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Robots vs. Conveyors: A showdown in warehouse logistics

18th January 2024

Thankfully, the days of manually handling parcels in warehouse sorting operations are coming to an end. Conveyors have allowed high volumes of items to be moved almost effortlessly around a facility – but they are no panacea. When businesses experience rapid growth, space is limited or sortation becomes more complex, conveyors display clear limitations. In these scenarios, it’s robots from automation experts such as Prime Vision that excel.
The limitations of a static solution
Sortation machines are still the go-to solution for moving incredibly high volumes of parcels, but if an operation doesn’t have this throughput or acres of available space, conveyors make less sense.
Conveyors are inherently static and inflexible. This means they can’t really expand with a business unless costly renovations are carried out – a handicap in markets such as e-commerce where rapid growth is the norm. When specifying conveyors, operators need to think years into the future regarding customer demand, as equipment can only be optimised once.
Space is another consideration. Conveyors are large, which when contending with limited real-estate, isn’t ideal. This problem is further exacerbated if there is a wide range of picking or sorting destinations. Moving parcels to all these areas with conveyors would result in a complex jumble of equipment that poses an obstacle to warehouse personnel during an emergency, hindering escape.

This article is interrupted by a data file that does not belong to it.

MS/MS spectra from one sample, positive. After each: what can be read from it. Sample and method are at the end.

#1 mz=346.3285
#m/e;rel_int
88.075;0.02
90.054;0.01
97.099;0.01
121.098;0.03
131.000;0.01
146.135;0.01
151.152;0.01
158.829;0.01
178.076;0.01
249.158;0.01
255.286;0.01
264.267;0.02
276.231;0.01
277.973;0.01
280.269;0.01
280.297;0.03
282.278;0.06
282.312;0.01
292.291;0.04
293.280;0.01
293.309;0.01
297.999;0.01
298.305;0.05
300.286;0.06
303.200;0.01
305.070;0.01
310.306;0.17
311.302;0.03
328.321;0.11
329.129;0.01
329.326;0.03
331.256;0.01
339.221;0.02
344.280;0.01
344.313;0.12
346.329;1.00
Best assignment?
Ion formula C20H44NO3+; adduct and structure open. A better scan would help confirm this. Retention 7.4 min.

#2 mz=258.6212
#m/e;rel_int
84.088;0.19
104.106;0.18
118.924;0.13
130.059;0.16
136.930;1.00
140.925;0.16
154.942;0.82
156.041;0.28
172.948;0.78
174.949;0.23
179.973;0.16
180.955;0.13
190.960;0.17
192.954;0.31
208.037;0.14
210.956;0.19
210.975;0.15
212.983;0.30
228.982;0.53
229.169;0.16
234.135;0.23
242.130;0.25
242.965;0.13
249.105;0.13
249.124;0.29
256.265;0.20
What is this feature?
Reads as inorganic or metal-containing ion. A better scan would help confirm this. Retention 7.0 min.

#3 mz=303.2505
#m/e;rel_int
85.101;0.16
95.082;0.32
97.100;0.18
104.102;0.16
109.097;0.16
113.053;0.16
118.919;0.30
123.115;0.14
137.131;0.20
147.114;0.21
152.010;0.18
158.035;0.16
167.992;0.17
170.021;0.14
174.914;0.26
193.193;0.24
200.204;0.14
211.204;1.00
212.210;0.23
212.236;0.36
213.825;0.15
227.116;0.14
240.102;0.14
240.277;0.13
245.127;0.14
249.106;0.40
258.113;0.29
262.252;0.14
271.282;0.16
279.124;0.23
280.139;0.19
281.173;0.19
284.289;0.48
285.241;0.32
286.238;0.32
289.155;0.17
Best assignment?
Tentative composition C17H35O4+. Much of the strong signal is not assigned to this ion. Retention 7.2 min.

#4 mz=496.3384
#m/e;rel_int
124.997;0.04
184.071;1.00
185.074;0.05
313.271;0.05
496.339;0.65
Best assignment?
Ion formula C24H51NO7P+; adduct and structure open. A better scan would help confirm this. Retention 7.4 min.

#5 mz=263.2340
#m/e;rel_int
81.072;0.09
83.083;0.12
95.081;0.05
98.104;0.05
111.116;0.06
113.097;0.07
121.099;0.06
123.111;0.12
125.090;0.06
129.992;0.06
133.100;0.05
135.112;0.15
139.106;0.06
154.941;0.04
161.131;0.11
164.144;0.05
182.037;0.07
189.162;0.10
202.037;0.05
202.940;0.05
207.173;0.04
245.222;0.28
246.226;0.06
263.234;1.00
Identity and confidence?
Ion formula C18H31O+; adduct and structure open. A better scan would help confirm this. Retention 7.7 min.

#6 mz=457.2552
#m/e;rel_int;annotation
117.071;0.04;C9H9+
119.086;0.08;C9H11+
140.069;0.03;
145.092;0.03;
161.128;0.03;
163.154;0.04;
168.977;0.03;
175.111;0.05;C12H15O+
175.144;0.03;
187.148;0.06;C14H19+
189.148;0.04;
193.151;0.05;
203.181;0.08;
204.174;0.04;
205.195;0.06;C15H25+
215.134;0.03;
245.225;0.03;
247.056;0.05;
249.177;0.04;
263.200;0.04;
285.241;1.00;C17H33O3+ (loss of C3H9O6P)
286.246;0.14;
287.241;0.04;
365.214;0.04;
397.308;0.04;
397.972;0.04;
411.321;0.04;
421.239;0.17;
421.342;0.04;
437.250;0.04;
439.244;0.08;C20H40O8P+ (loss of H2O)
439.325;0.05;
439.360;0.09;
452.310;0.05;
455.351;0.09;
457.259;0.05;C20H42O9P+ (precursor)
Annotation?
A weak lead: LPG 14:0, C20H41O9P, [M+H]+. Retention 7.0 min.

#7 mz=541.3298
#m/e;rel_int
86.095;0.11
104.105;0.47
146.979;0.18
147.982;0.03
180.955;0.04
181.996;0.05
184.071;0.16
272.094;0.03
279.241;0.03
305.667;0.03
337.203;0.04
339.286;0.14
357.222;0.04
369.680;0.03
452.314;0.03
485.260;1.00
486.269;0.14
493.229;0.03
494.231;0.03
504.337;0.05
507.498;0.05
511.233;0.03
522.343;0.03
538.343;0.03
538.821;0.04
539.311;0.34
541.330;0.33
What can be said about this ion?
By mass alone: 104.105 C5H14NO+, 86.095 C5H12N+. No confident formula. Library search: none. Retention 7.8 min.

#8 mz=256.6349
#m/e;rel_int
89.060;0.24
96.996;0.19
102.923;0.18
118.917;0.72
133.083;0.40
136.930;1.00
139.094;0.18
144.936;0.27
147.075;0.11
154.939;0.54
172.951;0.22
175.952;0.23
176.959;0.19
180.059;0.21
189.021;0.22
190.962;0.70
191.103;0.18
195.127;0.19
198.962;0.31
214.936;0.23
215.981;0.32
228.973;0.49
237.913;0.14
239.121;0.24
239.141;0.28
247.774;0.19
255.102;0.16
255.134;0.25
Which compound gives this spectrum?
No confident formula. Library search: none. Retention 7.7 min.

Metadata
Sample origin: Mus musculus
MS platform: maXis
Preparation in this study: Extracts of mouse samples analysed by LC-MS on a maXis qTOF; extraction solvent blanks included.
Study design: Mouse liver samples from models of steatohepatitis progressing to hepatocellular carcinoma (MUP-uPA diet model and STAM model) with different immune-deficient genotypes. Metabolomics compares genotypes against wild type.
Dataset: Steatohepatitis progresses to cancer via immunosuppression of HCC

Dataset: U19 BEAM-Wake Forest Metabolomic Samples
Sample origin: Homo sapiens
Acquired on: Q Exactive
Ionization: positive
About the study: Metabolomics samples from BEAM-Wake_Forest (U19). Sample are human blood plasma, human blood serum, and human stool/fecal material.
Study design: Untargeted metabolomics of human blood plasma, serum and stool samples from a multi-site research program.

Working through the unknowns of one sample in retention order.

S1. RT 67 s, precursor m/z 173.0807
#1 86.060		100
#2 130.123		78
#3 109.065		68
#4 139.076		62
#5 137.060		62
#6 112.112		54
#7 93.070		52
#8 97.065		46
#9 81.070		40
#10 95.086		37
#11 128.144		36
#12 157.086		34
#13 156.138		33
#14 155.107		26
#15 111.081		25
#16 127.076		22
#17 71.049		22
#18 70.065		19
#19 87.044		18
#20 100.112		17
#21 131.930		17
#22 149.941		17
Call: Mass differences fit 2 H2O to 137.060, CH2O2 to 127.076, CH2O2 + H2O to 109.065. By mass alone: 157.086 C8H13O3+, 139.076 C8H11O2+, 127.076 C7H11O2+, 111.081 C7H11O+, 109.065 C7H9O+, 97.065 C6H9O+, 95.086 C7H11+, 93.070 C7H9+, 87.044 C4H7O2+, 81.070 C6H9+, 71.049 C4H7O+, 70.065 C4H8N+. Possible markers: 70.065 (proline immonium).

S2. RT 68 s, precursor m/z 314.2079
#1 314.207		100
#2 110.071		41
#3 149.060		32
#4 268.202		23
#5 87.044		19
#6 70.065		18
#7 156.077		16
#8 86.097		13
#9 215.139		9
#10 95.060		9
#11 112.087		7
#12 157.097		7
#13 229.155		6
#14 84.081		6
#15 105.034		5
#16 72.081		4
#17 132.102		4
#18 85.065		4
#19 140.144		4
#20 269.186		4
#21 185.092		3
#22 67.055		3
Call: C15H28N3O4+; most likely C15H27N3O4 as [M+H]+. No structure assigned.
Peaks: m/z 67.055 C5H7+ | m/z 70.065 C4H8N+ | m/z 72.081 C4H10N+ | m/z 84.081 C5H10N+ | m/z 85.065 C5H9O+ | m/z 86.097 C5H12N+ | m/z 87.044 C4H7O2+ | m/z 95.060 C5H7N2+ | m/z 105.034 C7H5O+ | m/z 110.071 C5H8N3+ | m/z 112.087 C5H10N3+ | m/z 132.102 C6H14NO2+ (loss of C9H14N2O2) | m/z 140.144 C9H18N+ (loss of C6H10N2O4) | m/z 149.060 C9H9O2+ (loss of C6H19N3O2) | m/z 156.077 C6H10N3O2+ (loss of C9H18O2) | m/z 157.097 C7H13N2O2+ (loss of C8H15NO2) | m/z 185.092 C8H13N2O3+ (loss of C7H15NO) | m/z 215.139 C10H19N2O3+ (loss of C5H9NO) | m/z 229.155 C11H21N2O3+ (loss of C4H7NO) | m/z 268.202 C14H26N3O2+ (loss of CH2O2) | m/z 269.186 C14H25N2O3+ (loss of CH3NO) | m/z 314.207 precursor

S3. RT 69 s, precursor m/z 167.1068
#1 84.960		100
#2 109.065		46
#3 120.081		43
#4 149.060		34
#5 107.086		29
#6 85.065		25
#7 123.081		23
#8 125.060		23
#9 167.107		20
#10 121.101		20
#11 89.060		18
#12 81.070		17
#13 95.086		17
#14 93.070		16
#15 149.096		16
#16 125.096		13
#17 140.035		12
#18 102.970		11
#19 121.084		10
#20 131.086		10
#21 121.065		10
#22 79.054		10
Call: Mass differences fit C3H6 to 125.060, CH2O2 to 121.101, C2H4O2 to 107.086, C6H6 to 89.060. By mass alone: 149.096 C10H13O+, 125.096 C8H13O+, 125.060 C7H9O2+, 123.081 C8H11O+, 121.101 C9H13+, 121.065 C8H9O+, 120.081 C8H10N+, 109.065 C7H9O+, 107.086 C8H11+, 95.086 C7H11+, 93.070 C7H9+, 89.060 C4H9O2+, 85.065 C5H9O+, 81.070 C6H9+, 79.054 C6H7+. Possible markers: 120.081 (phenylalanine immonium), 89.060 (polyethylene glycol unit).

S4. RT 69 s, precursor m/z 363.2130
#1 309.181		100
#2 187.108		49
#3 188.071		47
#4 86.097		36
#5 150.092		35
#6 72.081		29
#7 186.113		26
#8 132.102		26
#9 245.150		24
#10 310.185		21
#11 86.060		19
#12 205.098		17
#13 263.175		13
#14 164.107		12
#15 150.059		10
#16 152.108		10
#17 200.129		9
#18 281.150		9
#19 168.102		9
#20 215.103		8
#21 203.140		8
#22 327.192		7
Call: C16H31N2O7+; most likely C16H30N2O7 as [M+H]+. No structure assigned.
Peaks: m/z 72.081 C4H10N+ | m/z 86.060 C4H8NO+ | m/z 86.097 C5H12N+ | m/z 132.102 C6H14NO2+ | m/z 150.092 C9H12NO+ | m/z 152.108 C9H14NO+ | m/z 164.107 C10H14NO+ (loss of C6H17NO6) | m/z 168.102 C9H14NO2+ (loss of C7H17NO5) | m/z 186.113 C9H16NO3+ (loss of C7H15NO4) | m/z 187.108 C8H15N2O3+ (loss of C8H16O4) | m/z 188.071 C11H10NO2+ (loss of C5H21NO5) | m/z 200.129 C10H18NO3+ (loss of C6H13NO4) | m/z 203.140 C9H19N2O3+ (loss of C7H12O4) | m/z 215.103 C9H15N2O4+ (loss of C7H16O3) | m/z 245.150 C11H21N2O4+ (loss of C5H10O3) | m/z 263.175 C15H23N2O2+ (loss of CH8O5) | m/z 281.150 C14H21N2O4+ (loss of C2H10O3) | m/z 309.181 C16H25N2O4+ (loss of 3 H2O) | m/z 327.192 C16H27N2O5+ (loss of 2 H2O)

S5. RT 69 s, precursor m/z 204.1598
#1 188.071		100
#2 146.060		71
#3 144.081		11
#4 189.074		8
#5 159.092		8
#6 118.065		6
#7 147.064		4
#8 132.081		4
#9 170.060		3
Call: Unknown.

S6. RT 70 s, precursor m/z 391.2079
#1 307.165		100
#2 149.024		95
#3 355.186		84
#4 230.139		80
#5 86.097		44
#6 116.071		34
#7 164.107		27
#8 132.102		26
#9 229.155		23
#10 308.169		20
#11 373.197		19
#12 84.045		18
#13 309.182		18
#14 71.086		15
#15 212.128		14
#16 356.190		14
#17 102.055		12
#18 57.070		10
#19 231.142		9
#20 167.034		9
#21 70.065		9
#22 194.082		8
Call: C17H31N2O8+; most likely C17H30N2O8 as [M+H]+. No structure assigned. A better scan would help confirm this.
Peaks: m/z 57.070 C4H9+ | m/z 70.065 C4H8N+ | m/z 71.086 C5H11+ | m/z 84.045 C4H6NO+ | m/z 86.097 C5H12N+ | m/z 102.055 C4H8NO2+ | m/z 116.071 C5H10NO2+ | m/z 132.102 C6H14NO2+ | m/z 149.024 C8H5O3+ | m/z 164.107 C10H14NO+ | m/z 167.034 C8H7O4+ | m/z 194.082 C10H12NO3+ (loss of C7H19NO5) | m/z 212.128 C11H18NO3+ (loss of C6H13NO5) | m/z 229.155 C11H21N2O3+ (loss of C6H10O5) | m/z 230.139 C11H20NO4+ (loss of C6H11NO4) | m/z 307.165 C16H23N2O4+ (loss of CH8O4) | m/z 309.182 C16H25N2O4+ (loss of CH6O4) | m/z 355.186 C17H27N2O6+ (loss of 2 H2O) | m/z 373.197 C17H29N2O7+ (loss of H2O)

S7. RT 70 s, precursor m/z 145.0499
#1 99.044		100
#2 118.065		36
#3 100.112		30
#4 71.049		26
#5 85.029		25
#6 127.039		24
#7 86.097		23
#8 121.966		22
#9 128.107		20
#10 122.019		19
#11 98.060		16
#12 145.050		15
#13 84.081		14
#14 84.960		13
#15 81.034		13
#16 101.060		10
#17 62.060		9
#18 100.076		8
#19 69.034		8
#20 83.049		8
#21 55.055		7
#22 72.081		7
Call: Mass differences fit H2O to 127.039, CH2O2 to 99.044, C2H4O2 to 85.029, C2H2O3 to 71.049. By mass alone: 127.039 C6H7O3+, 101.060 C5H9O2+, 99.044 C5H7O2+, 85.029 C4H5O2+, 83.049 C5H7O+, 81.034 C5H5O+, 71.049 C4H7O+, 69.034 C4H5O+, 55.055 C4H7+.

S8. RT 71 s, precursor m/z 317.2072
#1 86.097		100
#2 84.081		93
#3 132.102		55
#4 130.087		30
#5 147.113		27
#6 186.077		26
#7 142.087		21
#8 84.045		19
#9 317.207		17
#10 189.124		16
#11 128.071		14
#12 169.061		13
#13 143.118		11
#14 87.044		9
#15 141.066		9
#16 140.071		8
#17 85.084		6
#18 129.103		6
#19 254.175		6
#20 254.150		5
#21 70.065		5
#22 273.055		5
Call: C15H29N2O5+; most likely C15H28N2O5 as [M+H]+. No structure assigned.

The final problem is the disproportionate effect conveyor downtime can have on a sorting operation. An unforeseen breakdown on any part of the system risks bringing the entire process to a grinding halt, resulting in late deliveries, lost revenue and dissatisfied customers.
A future alternative available today
Flexible and anything but static, robots are proving to be a new, versatile alternative to conveyors for a wide range of logistics operations. 
Take Prime Vision robots for an example. Standing 1 m high with an 80 x 60 cm loading surface for parcels, Prime Vision robots offer a 35 kg carrying capacity and the ability to detect items from 100 g. Consequently, they can handle most items encountered in the postal or e-commerce markets. 
Guidance is achieved with onboard light detection and ranging (LIDAR) systems, which allow the robots to avoid obstacles and personnel. By mapping out the space that the robots will operate in beforehand, all units will seamlessly navigate within it. 
By scanning the barcode on a parcel, the robot will identify the intended destination and calculate the best route to it. An overarching fleet management system plots the position of each unit, then deviates any that might crossover with another, reducing delays. Therefore, any robot can efficiently travel to any picking or sorting destination independently, ensuring exceptional flexibility.
Applying the benefits of robots 
With this functionality, robots offer multiple benefits over static conveyors. Operational expansion can be achieved by simply introducing new units to the fleet. Therefore, periods of rapid growth or peak demand are more easily accommodated than with conveyors. Furthermore, if new picking or sorting destinations need to be added, robots can be quickly programmed to drive to them. Robots can handle growth and increased complexity simultaneously.